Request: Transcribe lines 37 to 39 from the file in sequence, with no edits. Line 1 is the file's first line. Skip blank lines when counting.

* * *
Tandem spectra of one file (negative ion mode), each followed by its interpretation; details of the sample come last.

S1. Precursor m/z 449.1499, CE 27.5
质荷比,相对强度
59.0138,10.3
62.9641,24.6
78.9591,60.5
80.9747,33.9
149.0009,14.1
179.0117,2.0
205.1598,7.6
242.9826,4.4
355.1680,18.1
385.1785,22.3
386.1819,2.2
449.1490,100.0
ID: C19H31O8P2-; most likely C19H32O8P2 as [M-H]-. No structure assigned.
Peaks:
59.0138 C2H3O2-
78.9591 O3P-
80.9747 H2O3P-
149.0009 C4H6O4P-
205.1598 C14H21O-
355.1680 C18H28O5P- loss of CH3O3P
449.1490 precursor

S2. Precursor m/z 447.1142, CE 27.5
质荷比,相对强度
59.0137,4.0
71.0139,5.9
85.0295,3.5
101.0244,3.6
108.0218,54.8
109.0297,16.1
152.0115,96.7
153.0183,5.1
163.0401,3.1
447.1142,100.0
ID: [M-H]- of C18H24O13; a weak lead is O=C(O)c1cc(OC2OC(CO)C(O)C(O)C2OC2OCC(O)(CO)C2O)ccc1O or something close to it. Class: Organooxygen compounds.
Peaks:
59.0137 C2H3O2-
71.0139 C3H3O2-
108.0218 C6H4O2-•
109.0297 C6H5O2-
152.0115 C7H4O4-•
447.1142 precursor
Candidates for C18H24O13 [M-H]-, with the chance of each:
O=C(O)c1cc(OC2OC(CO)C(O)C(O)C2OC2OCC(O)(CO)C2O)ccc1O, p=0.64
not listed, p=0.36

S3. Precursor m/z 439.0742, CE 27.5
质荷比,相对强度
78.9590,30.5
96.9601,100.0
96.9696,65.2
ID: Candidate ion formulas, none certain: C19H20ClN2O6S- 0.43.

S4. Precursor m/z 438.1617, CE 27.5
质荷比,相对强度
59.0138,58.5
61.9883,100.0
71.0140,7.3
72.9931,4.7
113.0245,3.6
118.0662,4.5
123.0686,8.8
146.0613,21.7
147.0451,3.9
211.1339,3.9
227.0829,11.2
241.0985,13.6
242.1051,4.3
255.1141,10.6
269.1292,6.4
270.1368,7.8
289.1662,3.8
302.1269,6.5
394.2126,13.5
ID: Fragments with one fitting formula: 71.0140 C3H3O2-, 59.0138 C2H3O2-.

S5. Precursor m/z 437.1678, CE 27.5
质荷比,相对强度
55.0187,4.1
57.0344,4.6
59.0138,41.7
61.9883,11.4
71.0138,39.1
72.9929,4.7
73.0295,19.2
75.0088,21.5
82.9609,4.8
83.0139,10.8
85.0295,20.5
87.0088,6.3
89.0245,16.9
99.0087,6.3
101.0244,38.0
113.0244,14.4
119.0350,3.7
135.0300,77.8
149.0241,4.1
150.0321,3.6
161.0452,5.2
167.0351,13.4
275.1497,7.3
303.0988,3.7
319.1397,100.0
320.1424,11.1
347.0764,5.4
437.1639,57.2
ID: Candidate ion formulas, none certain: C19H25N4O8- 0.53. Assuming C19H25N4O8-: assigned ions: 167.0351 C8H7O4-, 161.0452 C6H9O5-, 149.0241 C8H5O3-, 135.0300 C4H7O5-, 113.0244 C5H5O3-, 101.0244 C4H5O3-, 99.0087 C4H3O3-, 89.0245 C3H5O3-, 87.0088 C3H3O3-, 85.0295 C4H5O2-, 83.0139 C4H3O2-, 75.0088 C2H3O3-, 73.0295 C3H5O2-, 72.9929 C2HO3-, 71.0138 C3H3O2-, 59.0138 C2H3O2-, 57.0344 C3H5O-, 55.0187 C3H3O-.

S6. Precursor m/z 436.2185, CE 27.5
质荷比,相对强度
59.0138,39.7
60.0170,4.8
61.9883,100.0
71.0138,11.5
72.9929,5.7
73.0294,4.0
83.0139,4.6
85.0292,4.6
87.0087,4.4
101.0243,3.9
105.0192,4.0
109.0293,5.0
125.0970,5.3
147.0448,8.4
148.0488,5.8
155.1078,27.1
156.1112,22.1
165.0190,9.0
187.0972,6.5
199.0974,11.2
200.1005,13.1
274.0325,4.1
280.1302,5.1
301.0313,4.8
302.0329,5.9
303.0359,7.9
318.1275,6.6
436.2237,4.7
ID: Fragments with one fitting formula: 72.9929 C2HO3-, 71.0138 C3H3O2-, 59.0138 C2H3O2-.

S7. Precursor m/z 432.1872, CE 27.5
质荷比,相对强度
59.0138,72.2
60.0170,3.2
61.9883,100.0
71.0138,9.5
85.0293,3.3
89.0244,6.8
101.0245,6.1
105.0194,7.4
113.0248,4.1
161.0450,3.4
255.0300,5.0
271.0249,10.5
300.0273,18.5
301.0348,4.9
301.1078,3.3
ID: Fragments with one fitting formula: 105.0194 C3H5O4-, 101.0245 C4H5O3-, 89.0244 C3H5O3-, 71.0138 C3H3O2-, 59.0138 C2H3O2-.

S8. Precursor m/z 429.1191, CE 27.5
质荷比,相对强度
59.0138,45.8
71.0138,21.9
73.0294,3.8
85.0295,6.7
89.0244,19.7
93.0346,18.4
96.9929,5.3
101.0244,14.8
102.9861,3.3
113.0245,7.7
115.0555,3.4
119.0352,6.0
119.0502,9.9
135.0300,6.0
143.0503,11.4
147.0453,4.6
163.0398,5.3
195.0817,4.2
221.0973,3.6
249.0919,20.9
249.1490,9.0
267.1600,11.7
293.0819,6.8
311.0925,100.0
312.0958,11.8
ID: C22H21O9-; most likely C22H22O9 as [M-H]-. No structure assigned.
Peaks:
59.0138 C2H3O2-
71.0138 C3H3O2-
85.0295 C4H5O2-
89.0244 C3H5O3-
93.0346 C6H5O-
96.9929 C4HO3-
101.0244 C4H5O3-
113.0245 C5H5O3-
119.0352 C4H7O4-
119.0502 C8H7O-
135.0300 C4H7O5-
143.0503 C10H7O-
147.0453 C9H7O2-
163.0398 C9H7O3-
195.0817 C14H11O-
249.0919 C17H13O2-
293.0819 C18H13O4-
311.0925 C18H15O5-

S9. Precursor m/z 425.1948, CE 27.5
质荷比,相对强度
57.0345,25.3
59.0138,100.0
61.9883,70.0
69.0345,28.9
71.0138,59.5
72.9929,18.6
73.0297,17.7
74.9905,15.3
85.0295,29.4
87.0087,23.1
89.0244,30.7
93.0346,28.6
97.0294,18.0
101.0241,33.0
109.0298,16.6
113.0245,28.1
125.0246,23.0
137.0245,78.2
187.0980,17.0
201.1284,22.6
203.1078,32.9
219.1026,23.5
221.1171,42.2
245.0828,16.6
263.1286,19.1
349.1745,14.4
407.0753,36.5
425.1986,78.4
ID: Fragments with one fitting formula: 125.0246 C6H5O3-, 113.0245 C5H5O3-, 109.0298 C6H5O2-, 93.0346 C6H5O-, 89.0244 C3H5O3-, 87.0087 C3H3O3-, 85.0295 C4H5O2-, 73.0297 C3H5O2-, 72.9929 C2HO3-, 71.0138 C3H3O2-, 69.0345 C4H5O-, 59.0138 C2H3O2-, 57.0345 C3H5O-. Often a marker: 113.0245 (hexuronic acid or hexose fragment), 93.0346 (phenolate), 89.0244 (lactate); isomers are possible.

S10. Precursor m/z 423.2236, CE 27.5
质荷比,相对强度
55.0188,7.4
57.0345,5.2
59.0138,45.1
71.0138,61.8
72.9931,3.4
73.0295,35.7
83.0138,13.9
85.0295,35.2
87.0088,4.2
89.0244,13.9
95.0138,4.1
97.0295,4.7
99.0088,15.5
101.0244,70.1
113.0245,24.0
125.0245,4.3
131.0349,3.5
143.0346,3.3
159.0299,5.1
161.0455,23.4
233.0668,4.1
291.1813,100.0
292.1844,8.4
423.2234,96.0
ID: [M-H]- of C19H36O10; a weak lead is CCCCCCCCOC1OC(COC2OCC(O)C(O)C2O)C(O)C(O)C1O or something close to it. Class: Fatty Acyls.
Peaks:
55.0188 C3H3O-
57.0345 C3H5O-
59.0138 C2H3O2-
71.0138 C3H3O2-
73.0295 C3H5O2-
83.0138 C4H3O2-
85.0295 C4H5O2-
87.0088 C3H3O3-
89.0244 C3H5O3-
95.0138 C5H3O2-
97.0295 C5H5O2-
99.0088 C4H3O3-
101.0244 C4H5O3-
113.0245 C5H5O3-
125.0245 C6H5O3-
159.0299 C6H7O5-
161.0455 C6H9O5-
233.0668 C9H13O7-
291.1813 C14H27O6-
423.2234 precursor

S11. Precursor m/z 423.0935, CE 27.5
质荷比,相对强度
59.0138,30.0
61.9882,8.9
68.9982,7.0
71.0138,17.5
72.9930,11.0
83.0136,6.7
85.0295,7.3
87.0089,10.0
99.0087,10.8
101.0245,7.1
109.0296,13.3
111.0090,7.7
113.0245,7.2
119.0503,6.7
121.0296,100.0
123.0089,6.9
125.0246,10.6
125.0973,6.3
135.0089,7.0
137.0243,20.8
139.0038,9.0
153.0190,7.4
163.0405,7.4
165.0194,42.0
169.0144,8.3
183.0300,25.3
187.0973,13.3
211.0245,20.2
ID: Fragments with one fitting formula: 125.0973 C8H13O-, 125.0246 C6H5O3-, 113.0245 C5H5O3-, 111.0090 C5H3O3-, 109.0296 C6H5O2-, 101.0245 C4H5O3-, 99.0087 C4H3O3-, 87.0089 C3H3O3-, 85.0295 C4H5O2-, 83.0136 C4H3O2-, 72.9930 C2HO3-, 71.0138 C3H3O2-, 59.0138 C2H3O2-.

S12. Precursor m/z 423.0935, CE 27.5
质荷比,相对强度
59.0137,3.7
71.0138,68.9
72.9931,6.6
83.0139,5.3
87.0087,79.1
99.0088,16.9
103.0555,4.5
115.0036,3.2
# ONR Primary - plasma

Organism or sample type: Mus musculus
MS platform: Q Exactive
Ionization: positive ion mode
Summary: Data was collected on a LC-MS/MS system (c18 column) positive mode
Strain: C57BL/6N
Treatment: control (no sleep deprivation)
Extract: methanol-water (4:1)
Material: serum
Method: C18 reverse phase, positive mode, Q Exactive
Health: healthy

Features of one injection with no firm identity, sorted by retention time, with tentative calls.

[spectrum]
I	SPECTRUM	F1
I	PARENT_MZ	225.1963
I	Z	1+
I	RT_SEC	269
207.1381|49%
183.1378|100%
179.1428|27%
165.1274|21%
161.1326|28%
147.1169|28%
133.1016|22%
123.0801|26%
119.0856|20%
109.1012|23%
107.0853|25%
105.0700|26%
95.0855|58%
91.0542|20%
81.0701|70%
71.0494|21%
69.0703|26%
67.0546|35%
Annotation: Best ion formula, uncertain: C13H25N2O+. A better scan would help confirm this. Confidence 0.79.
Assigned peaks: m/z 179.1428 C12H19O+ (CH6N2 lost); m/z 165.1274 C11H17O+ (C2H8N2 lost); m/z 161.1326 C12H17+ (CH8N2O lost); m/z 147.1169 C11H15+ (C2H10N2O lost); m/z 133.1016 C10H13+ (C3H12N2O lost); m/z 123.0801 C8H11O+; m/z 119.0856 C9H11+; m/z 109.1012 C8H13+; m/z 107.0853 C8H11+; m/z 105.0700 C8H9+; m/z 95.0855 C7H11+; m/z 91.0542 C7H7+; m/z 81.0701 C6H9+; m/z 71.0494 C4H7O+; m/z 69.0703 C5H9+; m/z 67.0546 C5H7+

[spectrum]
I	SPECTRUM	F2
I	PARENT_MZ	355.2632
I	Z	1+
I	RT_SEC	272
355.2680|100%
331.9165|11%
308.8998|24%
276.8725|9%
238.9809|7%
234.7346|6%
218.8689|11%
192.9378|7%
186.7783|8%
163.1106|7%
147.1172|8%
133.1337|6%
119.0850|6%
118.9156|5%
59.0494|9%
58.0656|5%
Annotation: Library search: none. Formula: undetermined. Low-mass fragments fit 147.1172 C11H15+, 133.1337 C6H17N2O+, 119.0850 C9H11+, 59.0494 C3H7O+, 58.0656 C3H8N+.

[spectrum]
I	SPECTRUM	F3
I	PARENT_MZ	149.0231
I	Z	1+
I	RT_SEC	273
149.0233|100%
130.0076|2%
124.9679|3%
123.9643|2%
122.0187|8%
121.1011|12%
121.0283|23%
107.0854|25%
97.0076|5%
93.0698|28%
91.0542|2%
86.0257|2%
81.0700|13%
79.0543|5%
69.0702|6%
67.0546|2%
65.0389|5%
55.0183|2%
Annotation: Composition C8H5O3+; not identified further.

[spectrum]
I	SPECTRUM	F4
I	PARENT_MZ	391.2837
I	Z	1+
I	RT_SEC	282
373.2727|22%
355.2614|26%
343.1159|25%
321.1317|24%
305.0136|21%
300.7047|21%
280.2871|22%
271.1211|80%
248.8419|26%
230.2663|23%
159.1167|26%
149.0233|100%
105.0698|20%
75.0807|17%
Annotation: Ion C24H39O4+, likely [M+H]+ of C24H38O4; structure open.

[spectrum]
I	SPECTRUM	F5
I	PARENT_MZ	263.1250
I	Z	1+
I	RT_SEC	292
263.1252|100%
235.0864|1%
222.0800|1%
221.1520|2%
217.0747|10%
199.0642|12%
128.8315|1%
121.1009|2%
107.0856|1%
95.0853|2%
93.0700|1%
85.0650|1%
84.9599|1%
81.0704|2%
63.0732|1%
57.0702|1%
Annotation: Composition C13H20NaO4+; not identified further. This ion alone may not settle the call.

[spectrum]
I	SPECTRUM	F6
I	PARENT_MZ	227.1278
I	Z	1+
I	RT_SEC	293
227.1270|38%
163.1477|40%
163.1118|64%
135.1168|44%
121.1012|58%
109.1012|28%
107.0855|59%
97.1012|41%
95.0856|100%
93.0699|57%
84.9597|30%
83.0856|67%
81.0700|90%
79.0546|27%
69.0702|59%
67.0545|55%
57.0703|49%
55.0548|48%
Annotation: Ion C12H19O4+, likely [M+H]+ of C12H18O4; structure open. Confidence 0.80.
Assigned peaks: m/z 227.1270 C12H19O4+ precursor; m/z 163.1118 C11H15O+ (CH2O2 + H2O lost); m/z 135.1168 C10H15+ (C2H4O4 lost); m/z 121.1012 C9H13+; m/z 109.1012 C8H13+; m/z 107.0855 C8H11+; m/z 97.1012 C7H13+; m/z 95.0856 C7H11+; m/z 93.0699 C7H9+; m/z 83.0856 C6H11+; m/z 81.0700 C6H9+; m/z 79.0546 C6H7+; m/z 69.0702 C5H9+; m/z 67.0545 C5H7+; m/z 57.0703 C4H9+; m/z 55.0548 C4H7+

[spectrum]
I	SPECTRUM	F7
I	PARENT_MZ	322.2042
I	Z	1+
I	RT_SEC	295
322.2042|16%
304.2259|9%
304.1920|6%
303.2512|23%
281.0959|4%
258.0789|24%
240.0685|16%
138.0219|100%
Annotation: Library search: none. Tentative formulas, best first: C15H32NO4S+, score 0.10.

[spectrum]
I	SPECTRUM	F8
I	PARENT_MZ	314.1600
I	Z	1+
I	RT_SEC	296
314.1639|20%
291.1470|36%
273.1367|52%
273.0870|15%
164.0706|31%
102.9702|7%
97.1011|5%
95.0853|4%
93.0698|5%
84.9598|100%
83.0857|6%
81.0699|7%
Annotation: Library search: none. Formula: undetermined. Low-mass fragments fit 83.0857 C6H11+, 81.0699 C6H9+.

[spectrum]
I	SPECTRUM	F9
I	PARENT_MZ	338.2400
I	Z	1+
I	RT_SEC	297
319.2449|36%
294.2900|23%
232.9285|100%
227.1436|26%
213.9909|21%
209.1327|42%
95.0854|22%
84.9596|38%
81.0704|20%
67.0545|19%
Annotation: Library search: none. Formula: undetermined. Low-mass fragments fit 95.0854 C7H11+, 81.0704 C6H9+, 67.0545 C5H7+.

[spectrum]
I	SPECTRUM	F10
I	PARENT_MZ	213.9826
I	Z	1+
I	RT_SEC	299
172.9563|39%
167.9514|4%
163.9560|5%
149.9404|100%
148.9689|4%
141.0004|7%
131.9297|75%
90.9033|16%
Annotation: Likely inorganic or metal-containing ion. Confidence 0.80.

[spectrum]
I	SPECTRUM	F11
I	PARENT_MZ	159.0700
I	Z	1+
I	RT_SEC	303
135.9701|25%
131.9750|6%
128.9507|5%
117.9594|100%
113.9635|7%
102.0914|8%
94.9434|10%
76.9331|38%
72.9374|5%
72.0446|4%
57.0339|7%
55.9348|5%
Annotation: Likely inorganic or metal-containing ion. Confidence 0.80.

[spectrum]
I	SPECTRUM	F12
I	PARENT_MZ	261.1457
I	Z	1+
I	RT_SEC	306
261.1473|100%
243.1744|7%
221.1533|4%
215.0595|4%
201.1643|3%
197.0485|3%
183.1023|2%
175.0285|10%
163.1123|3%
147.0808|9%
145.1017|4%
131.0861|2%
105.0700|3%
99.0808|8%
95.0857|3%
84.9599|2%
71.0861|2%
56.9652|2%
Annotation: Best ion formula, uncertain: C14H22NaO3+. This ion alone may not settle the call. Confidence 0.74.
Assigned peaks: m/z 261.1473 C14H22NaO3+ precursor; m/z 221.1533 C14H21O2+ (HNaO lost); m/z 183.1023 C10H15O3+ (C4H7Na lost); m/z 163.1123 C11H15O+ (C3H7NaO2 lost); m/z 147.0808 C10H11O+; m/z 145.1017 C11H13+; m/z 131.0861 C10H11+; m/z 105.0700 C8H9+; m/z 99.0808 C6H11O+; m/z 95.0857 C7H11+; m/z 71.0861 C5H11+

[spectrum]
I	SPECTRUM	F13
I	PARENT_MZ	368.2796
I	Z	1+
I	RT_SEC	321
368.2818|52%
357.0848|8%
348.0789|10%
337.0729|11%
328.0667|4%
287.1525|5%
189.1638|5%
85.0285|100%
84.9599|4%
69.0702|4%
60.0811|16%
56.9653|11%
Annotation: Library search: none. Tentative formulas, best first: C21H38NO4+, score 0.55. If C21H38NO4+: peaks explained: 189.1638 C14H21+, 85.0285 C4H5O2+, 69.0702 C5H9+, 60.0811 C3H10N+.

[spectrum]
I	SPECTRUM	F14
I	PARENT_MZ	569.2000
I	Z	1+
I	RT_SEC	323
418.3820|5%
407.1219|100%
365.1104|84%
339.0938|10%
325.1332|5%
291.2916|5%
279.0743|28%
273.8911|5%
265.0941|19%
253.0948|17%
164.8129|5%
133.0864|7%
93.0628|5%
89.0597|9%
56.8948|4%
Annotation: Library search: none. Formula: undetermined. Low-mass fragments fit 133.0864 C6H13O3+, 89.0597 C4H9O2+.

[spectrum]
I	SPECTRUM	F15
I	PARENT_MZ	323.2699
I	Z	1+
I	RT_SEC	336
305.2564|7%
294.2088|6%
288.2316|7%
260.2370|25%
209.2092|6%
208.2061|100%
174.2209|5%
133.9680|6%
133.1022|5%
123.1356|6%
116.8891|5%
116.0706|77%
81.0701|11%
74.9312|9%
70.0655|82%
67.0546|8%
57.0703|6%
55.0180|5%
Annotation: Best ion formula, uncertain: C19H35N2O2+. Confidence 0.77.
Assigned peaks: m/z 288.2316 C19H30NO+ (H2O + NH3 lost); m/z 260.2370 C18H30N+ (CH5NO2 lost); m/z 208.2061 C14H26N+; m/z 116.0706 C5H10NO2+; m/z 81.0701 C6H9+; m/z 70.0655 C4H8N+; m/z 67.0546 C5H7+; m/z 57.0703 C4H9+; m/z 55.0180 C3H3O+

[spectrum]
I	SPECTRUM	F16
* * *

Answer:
ID: [M-H]- of C18H24O13; a weak lead is O=C(O)c1cc(OC2OC(CO)C(O)C(O)C2OC2OCC(O)(CO)C2O)ccc1O or something close to it. Class: Organooxygen compounds.
Peaks:
59.0137 C2H3O2-